Means to Cultivate Moral Imagination

If the role of moral imagination for character development is recognized, on the other hand, the teaching conditions in the Brazilian context, as well as the practices in the corporate environment, are worrisome and give indications of how far we must go for a manager to be more aware of what he does and how this reflects on his character.

In the field of teaching character and virtues, some of the methods that have been used to enrich the moral imagination of young people and university students are the analysis of literature books, as well as the discussion of films as teaching resources. One successful initiative for teaching character and virtues in the UK, for example, is a project developed by The Jubilee Centre for Character and Virtues, which works with various audiences, from elementary school to the development of virtues in professional sectors. One of its projects, Knightly Virtues (Arthur, Harrison, Carr, Kristjánsson, & Davison, 2014), seeks to cultivate the moral imagination through the analysis of carefully chosen literary works. Subjectivity and reflective thinking can be the focus of development with such initiatives, which, in addition to contributing to a cultural education, enrich students’ imaginations.

Film analysis as a teaching method, in turn, is not a new method, being applied in many areas, such as in teaching leadership, human resources, and decision making (for a review of these studies see Ames and Serafim, 2021; literature review – films and leadership). It is a method that Werhane (2019) considers for sharpening the moral imagination in ethics in management. Among her works, she was at the head of the “Big Questions project”, which offers documentaries that introduce big societal issues (available at http://www.bqnow.org). Both methods discussed so far can be complemented with the organization of reading groups or clubs, which allow the discussion and sharing of perceptions about the works.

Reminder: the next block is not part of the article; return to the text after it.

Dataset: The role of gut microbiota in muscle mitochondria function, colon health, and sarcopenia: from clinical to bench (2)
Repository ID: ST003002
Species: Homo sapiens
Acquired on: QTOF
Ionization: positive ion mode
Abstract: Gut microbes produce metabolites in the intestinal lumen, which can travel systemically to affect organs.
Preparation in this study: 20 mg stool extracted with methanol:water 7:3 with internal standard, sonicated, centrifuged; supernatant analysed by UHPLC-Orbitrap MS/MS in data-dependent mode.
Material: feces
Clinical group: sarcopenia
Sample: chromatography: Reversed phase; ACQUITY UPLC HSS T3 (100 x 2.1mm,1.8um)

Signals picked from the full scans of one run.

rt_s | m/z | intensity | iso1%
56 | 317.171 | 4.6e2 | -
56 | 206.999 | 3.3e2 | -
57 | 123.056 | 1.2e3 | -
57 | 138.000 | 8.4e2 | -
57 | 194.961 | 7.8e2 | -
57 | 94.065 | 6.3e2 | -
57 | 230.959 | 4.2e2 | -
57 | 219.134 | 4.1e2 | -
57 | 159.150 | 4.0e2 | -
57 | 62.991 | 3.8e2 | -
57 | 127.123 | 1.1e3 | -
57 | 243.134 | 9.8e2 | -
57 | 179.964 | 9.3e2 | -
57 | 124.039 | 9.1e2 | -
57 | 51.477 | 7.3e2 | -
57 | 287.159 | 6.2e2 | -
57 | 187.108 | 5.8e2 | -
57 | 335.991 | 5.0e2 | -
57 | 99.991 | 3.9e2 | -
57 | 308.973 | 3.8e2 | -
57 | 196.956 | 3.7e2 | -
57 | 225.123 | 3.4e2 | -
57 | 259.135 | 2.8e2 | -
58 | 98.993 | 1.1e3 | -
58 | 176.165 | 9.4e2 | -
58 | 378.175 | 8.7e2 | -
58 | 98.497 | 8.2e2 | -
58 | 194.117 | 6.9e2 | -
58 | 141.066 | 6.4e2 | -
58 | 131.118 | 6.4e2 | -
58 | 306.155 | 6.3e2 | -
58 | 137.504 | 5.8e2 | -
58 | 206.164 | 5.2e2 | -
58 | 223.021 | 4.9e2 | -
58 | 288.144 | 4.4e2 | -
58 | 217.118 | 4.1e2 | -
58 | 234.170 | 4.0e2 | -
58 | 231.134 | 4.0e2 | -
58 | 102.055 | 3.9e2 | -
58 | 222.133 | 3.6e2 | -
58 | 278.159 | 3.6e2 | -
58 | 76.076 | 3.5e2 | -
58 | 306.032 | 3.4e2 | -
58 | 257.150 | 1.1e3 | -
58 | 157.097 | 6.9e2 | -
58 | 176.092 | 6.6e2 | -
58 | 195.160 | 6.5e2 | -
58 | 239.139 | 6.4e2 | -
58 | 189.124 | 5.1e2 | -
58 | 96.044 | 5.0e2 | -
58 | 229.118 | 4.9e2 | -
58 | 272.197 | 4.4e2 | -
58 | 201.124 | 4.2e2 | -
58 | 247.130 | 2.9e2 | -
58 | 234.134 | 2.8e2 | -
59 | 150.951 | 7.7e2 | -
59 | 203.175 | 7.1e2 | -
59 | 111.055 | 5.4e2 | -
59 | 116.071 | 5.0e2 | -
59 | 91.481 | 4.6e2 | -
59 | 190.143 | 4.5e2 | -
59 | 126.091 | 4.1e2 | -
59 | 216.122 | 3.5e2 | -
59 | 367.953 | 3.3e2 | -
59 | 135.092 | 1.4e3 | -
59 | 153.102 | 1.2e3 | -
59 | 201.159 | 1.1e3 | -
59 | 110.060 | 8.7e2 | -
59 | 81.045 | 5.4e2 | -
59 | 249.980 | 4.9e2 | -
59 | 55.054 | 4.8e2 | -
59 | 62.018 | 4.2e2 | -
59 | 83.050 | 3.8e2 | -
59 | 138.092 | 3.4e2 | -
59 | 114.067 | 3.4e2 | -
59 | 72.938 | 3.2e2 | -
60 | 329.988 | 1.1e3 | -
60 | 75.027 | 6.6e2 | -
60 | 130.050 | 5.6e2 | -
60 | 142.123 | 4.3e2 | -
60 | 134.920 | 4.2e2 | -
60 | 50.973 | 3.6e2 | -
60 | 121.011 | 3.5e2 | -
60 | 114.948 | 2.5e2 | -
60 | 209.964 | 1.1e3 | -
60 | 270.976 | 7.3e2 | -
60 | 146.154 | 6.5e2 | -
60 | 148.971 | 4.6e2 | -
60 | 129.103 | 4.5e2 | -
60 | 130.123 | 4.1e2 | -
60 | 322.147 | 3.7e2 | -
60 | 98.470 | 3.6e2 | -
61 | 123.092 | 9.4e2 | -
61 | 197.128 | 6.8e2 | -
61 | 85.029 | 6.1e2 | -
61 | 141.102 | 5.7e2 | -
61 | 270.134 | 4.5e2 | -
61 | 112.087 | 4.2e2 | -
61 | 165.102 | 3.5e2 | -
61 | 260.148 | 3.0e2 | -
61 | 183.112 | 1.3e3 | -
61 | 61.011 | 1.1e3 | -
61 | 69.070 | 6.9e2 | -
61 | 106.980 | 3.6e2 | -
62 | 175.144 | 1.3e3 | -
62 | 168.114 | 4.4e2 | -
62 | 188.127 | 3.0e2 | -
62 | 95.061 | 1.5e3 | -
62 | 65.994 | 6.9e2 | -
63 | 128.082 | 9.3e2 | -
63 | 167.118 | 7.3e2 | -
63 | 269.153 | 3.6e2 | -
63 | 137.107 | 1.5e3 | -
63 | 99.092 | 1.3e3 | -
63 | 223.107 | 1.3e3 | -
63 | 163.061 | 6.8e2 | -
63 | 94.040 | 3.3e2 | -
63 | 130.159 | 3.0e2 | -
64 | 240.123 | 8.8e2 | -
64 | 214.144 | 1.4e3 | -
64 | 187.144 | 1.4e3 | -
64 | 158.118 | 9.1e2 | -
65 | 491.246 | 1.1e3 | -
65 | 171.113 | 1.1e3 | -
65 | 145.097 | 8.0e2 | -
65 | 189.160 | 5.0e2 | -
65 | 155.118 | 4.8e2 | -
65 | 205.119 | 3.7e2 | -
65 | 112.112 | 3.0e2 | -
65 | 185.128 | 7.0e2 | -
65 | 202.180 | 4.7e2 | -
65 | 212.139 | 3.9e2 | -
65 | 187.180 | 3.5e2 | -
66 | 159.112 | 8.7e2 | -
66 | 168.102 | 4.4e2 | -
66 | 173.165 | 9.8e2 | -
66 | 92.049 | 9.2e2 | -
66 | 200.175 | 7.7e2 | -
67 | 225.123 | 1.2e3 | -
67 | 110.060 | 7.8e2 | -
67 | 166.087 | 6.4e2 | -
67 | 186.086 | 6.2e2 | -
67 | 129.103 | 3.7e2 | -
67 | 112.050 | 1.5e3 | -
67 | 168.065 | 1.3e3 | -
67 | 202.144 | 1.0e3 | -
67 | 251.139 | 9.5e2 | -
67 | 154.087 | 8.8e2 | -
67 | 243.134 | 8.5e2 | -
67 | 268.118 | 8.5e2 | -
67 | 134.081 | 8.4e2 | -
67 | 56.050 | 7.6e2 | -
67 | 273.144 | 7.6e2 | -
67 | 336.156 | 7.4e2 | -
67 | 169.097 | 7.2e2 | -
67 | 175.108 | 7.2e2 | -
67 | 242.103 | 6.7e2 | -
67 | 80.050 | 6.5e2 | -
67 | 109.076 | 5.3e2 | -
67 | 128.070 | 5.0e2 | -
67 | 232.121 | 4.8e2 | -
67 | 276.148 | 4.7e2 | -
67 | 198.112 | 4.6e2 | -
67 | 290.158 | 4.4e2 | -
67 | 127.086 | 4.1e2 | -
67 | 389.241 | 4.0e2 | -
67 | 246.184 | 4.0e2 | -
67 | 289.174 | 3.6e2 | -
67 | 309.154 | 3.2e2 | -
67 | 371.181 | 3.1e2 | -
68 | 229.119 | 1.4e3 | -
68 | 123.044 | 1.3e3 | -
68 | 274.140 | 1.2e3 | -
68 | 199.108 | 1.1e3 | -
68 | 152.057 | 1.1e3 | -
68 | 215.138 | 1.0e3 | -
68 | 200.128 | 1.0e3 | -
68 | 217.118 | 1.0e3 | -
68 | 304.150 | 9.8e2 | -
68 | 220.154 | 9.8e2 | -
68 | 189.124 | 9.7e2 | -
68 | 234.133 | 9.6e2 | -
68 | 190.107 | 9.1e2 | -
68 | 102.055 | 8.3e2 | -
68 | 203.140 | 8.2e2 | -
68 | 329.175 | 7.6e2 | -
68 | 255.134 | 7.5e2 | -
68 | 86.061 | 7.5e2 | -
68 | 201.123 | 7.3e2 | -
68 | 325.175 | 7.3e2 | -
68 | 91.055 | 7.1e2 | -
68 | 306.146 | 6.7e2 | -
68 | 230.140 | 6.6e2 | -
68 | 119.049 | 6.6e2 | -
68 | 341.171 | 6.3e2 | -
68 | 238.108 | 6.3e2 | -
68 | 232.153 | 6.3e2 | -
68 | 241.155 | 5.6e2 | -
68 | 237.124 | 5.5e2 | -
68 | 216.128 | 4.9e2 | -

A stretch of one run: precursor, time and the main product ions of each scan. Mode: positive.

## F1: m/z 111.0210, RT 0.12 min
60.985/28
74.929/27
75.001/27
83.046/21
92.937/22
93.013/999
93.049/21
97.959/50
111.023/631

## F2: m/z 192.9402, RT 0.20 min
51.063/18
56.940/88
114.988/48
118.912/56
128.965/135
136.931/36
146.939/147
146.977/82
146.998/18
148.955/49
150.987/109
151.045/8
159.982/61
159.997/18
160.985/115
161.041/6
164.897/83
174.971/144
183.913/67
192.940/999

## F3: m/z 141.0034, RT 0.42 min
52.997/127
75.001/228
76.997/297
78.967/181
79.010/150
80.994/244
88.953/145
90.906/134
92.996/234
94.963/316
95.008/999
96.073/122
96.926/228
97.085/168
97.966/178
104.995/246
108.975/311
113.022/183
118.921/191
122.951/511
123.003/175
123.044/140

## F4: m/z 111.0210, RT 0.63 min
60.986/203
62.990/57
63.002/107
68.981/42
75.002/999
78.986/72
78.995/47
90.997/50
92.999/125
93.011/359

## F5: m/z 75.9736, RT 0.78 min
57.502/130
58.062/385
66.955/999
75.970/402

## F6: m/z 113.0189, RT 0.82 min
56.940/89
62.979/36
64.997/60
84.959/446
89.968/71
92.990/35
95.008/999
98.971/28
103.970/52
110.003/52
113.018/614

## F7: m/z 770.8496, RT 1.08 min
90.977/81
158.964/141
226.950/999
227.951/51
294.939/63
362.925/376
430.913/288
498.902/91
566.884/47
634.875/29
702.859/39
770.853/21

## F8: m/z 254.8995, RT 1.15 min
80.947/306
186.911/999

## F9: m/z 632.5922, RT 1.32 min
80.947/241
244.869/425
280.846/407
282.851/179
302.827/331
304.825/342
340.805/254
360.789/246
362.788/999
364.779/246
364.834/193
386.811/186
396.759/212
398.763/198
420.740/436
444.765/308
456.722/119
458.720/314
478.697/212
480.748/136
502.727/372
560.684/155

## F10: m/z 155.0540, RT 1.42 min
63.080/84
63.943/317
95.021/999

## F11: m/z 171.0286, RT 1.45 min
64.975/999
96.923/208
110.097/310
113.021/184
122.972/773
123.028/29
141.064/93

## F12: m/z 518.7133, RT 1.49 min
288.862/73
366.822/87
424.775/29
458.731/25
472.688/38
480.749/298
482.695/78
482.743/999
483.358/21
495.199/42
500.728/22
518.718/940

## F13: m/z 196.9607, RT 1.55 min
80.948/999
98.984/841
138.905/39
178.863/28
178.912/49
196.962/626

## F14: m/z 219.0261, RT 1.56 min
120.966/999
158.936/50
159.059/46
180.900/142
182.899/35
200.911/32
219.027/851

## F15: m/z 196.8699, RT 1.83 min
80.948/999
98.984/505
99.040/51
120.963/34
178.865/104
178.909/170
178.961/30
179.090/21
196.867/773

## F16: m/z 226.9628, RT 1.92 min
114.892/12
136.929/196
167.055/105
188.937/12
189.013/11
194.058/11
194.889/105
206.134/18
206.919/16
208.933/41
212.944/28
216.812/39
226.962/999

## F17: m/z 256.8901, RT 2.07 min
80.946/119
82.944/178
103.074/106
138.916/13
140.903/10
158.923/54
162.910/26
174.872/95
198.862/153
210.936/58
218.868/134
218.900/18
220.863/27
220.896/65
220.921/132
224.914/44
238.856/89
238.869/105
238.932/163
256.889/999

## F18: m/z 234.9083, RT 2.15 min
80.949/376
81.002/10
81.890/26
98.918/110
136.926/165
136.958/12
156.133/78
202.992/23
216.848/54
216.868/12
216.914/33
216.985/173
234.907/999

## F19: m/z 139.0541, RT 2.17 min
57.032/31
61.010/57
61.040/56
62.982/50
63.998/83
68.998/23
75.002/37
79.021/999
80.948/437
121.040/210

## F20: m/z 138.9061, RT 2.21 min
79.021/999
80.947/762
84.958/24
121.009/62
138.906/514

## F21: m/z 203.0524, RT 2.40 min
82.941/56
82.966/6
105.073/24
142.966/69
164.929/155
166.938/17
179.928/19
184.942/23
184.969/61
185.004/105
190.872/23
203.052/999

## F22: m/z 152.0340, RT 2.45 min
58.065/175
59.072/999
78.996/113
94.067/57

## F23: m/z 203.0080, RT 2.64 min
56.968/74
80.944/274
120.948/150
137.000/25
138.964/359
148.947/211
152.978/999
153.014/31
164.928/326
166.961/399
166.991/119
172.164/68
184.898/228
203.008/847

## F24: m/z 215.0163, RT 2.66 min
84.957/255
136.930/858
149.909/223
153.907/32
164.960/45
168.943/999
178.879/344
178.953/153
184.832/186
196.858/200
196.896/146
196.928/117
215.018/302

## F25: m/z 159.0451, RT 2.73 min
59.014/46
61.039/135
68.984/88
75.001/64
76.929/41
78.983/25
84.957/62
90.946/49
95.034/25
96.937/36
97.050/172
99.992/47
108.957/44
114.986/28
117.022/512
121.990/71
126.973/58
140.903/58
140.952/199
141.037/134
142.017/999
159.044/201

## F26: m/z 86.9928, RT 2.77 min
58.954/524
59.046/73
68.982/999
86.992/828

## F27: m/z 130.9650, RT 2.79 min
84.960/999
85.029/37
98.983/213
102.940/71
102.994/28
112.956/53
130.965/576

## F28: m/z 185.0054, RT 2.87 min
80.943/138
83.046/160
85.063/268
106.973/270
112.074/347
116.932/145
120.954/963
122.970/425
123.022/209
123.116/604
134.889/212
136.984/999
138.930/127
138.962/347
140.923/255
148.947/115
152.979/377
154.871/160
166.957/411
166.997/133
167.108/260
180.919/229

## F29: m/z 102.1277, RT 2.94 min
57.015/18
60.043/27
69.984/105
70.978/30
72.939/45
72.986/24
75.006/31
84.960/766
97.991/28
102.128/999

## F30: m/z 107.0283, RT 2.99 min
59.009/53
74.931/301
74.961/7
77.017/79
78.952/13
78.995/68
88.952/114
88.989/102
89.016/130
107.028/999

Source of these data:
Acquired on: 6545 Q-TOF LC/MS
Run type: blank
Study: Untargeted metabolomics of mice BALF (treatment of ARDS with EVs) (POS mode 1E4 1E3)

We have tried to highlight, in this text, the moral imagination and its importance for the teaching of ethics in Business Administration. It allows us to glimpse possibilities and to perceive details of circumstances. Two alternatives for its strengthening were mentioned: the analysis of literary works and the analysis of films, mediated by a teacher’s guidance. A well-cultivated moral imagination enriches the ability to realize what is at stake. Someone who acquires this knowledge becomes responsible for it and will ponder more consciously on his or her actions.


Ames, M. C. F. D. C., & Serafim, M. C. (2021). Liderança à luz do Cinema: a análise de filmes como possibilidade de desenvolvimento da liderança. Anais…Semead 2021. Retrieved from https://www.researchgate.net/publication/357238133_Lideranca_a_luz_do_Cinema_a_Analise_de_Filmes_como_Possibilidade_de_Desenvolvimento_da_Lideranca

Aristóteles. (2009). Ética a Nicômaco. (A. C. Caieiro, Trad.). São Paulo, SP: Atlas.

Arthur, J., Harrison, T., Carr, D., Kristjánsson, K., & Davison, I. (2014). Knightly virtues: enhancing virtue literacy through stories. Birmingham: University of Birmingham.

Bevan, D. J., Wolfe, R. W., & Werhane, P. H. (Eds.). (2019) Systems Thinking and Moral Imagination: rethinking business ethics with Patricia Werhane. Chicago: Springer.

Werhane, P. H. (2019). Moral imagination and the search for ethical decision-making in management. In Bevan, D. J., Wolfe, R. W., & Werhane, P. H. (Eds.). Systems Thinking and Moral Imagination: rethinking business ethics with Patricia Werhane. (pp.63-84). Chicago: Springer.